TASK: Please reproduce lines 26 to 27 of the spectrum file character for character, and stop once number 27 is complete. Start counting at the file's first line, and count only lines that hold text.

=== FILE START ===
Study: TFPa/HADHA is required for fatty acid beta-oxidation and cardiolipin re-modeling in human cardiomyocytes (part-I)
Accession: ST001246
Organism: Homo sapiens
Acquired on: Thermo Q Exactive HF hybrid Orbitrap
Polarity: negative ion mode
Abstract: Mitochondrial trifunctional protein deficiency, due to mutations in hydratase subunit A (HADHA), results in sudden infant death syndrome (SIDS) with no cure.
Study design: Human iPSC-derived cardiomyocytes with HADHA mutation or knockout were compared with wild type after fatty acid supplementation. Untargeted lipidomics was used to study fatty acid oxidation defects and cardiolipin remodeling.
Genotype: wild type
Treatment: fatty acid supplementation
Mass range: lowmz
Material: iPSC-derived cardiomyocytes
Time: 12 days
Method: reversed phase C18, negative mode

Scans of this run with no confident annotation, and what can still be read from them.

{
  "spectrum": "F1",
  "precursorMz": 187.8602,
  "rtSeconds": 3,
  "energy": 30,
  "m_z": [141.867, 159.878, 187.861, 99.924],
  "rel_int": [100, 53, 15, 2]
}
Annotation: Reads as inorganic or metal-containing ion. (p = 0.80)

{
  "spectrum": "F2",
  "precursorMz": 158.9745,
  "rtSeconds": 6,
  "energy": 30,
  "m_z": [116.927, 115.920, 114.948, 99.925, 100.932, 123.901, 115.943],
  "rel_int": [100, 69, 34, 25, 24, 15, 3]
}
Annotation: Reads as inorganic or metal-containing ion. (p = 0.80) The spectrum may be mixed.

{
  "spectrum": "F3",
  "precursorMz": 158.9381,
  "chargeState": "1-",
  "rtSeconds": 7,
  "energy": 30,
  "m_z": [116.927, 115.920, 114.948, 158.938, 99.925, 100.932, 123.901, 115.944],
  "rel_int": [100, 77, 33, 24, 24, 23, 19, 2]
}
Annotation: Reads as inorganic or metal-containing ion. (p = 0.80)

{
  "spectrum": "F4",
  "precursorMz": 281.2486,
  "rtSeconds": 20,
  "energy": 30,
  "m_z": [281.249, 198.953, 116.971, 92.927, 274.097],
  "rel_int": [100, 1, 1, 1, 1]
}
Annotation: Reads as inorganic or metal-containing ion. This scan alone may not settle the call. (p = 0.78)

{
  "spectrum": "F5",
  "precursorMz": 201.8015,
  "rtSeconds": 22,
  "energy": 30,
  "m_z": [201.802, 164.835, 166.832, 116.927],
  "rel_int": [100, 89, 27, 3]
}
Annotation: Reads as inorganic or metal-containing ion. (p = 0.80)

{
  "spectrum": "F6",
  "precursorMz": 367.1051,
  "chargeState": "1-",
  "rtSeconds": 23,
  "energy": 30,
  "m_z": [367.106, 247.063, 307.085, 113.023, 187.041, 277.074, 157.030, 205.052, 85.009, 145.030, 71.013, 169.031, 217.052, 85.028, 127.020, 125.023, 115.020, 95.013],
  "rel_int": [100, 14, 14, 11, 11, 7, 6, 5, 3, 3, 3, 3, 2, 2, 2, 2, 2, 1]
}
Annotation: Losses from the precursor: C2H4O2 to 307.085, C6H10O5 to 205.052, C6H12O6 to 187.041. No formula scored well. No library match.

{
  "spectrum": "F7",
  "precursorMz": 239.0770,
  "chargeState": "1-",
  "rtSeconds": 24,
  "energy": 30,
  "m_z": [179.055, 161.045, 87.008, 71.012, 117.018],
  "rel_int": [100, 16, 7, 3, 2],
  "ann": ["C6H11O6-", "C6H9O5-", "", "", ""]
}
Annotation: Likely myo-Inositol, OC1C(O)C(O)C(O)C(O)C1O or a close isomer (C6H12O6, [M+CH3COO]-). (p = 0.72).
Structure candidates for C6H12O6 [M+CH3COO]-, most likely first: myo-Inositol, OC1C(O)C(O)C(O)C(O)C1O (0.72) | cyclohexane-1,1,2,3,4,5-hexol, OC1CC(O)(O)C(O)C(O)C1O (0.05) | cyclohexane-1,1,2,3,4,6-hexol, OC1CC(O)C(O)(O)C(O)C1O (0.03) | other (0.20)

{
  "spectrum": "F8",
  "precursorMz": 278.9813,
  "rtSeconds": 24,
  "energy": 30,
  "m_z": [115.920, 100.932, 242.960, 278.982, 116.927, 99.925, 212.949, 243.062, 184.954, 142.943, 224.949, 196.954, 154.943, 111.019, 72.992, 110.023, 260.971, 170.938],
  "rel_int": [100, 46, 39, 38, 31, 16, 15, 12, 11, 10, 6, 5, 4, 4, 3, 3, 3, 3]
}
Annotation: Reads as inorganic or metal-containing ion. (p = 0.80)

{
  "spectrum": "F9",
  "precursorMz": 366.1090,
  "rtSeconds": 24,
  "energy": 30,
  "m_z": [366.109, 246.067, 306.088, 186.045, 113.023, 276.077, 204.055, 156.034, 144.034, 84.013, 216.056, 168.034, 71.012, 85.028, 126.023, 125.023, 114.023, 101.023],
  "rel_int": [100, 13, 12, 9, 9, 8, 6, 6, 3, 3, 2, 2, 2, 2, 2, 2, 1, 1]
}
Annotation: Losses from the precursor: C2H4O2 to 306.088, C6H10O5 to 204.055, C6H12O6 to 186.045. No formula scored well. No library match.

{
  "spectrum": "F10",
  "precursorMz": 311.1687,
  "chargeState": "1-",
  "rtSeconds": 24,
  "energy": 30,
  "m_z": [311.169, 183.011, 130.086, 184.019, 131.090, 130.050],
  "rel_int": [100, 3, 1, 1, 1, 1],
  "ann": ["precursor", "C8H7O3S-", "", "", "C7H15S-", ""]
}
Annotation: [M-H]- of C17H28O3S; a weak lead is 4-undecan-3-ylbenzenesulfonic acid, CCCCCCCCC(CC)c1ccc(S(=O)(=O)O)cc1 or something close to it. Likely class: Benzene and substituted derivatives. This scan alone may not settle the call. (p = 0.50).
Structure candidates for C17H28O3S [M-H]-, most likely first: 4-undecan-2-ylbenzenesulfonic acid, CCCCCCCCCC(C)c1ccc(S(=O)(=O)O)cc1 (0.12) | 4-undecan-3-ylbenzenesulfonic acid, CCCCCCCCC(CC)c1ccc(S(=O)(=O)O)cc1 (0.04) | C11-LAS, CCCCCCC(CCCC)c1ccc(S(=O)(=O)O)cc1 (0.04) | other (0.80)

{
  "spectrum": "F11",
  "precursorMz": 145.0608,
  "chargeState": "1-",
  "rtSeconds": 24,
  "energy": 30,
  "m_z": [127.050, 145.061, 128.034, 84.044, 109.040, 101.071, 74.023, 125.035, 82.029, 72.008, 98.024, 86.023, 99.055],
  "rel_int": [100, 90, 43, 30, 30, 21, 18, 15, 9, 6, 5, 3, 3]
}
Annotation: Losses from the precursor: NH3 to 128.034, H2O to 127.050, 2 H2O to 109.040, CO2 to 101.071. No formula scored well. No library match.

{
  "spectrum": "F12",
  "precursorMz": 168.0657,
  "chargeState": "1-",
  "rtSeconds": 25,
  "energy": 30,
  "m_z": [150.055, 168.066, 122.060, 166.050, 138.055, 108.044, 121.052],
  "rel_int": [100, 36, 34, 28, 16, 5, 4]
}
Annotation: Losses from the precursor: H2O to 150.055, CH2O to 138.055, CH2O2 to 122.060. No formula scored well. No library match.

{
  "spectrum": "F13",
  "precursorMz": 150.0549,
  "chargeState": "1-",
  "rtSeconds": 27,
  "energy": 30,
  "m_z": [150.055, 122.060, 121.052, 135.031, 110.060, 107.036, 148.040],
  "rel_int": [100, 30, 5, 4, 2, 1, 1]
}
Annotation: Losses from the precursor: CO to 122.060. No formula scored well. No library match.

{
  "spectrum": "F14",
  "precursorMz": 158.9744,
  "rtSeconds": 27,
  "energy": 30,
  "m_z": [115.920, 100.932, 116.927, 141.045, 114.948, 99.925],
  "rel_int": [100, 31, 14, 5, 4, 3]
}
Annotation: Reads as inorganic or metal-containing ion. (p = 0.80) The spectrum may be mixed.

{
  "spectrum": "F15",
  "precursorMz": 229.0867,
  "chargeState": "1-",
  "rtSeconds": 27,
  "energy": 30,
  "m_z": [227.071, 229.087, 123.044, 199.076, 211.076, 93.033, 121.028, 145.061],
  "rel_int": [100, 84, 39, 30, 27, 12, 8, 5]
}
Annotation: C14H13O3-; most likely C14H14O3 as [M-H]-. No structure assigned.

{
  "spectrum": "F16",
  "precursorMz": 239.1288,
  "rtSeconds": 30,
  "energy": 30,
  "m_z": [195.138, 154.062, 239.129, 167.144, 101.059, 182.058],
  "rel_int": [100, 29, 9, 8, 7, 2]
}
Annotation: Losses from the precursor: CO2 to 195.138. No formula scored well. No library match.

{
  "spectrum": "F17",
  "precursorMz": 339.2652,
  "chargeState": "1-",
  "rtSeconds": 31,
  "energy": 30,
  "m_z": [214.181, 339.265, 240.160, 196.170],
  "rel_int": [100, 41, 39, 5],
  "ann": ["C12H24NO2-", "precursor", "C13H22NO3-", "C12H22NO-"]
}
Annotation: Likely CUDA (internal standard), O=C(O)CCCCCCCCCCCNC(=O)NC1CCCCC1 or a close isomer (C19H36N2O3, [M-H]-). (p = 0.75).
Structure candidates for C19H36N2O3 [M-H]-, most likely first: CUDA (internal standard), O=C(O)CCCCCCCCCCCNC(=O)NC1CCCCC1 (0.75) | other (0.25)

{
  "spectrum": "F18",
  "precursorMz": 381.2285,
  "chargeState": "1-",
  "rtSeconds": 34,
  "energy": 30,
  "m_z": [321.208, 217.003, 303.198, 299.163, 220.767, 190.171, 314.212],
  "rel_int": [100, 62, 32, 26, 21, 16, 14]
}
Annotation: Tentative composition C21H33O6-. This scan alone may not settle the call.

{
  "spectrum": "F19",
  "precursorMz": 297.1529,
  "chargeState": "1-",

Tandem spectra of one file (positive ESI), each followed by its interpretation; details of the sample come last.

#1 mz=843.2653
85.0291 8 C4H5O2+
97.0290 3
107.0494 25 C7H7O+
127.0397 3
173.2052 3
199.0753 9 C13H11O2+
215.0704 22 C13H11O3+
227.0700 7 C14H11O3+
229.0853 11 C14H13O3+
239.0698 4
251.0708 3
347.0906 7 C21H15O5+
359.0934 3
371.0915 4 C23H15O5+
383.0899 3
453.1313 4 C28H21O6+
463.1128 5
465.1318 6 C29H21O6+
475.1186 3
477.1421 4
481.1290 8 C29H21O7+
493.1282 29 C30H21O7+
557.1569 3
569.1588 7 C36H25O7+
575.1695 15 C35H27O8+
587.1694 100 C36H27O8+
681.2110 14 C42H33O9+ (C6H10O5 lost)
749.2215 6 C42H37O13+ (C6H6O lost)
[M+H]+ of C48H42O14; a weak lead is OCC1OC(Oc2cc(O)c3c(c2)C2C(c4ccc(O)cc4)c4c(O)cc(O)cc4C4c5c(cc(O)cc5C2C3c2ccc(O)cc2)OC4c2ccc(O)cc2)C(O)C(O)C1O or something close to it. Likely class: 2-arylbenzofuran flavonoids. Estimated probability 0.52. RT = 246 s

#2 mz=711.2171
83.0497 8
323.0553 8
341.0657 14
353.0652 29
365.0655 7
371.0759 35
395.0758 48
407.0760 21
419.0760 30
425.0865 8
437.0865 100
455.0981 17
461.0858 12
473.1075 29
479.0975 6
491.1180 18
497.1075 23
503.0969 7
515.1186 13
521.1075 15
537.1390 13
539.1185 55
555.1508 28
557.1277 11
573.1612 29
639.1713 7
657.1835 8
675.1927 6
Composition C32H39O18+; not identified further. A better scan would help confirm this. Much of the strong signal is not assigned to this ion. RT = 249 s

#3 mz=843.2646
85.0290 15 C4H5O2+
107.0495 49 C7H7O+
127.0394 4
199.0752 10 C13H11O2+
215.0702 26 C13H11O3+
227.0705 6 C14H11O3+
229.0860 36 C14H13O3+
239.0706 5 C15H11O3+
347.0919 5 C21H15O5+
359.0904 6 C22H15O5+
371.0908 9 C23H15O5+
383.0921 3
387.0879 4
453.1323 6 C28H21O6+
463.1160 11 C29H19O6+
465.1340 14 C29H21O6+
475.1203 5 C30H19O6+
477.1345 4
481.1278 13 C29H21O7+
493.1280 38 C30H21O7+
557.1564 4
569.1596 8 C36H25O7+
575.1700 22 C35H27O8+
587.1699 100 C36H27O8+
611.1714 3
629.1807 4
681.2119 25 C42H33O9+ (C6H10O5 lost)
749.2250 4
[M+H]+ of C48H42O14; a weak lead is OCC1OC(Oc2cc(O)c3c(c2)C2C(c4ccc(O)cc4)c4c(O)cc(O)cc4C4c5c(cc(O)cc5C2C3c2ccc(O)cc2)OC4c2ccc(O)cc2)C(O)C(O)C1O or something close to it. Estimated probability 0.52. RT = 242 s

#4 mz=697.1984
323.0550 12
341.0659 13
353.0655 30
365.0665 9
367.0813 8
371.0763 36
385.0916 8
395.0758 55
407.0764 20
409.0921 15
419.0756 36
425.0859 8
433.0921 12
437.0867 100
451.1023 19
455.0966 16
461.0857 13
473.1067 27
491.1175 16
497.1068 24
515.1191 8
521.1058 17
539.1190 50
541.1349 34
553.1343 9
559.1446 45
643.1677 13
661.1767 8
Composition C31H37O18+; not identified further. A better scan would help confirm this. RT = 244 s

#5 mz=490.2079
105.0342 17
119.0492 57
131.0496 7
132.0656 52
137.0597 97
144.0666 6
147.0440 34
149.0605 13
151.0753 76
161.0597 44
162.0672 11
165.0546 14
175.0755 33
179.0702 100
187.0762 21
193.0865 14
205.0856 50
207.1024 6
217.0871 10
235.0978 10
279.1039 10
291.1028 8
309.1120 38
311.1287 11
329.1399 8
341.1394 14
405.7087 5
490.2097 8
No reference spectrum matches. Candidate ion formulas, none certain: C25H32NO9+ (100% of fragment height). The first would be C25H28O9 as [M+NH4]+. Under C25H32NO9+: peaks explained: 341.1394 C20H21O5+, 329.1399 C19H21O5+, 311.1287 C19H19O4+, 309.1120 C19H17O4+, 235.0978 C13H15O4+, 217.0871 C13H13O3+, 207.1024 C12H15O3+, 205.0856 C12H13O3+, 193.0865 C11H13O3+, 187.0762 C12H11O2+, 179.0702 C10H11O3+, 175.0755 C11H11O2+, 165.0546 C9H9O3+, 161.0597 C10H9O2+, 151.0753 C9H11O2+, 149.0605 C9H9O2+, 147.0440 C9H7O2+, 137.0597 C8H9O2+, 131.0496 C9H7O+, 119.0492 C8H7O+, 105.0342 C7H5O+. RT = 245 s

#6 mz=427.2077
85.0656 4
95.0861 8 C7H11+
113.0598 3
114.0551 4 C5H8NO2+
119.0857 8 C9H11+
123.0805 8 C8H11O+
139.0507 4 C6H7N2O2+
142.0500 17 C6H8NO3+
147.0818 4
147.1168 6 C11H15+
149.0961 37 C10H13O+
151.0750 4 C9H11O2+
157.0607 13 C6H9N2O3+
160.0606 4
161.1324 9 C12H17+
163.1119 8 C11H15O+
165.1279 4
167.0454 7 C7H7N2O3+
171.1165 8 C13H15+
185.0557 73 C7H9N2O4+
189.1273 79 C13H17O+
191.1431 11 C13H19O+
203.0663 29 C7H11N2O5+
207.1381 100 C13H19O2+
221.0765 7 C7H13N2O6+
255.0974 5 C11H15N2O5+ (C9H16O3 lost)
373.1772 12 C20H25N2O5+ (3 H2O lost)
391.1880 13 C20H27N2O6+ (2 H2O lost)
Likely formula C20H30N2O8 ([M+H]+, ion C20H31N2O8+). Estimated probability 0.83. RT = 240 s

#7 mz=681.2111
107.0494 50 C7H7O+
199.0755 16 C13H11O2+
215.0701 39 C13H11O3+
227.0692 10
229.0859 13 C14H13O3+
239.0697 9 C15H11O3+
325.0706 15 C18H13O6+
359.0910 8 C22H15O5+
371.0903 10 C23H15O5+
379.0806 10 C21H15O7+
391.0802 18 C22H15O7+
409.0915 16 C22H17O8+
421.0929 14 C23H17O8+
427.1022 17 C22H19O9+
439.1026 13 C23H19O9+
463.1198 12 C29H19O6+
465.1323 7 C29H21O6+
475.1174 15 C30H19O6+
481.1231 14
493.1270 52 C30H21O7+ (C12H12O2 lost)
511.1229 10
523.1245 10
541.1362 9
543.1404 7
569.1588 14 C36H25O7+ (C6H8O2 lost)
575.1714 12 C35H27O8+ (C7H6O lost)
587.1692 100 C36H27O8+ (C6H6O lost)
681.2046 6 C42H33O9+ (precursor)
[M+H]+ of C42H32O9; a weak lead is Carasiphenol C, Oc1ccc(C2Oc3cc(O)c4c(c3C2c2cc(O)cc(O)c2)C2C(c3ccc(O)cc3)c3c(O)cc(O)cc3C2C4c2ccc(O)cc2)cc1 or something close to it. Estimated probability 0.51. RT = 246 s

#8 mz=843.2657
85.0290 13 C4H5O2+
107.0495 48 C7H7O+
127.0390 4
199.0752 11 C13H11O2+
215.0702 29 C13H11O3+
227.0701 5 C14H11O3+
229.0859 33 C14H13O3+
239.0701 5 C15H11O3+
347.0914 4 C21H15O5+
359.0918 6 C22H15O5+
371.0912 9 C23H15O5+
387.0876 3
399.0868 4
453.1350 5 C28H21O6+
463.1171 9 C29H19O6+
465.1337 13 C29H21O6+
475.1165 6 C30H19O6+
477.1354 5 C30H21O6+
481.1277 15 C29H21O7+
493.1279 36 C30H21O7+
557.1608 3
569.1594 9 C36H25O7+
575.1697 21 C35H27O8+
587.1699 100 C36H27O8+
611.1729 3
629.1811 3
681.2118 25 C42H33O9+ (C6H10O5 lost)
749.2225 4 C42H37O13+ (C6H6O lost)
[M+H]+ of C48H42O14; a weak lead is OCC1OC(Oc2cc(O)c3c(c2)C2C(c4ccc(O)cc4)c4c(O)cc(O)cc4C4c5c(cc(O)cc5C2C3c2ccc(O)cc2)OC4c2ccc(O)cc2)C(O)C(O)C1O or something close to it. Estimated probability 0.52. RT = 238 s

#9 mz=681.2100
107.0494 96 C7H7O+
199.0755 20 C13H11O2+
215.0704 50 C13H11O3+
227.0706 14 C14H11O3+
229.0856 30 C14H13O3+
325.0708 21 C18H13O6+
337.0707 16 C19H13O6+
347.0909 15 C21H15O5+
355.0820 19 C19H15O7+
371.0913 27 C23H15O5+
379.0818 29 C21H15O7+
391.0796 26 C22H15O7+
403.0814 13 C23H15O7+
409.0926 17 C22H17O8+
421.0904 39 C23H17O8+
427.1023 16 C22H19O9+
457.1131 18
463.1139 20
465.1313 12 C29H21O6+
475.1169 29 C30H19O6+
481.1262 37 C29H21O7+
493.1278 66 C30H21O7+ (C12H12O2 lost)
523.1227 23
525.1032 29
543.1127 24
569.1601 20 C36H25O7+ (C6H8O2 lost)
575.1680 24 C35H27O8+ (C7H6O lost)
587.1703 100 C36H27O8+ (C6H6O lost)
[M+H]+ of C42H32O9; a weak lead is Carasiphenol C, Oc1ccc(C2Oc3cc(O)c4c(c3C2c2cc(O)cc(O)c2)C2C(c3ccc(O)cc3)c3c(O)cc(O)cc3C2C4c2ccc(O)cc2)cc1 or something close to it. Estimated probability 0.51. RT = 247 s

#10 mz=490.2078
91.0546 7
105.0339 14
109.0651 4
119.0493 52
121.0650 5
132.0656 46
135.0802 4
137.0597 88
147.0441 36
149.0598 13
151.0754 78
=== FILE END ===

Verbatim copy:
  "precursorMz": 158.9745,
  "rtSeconds": 6,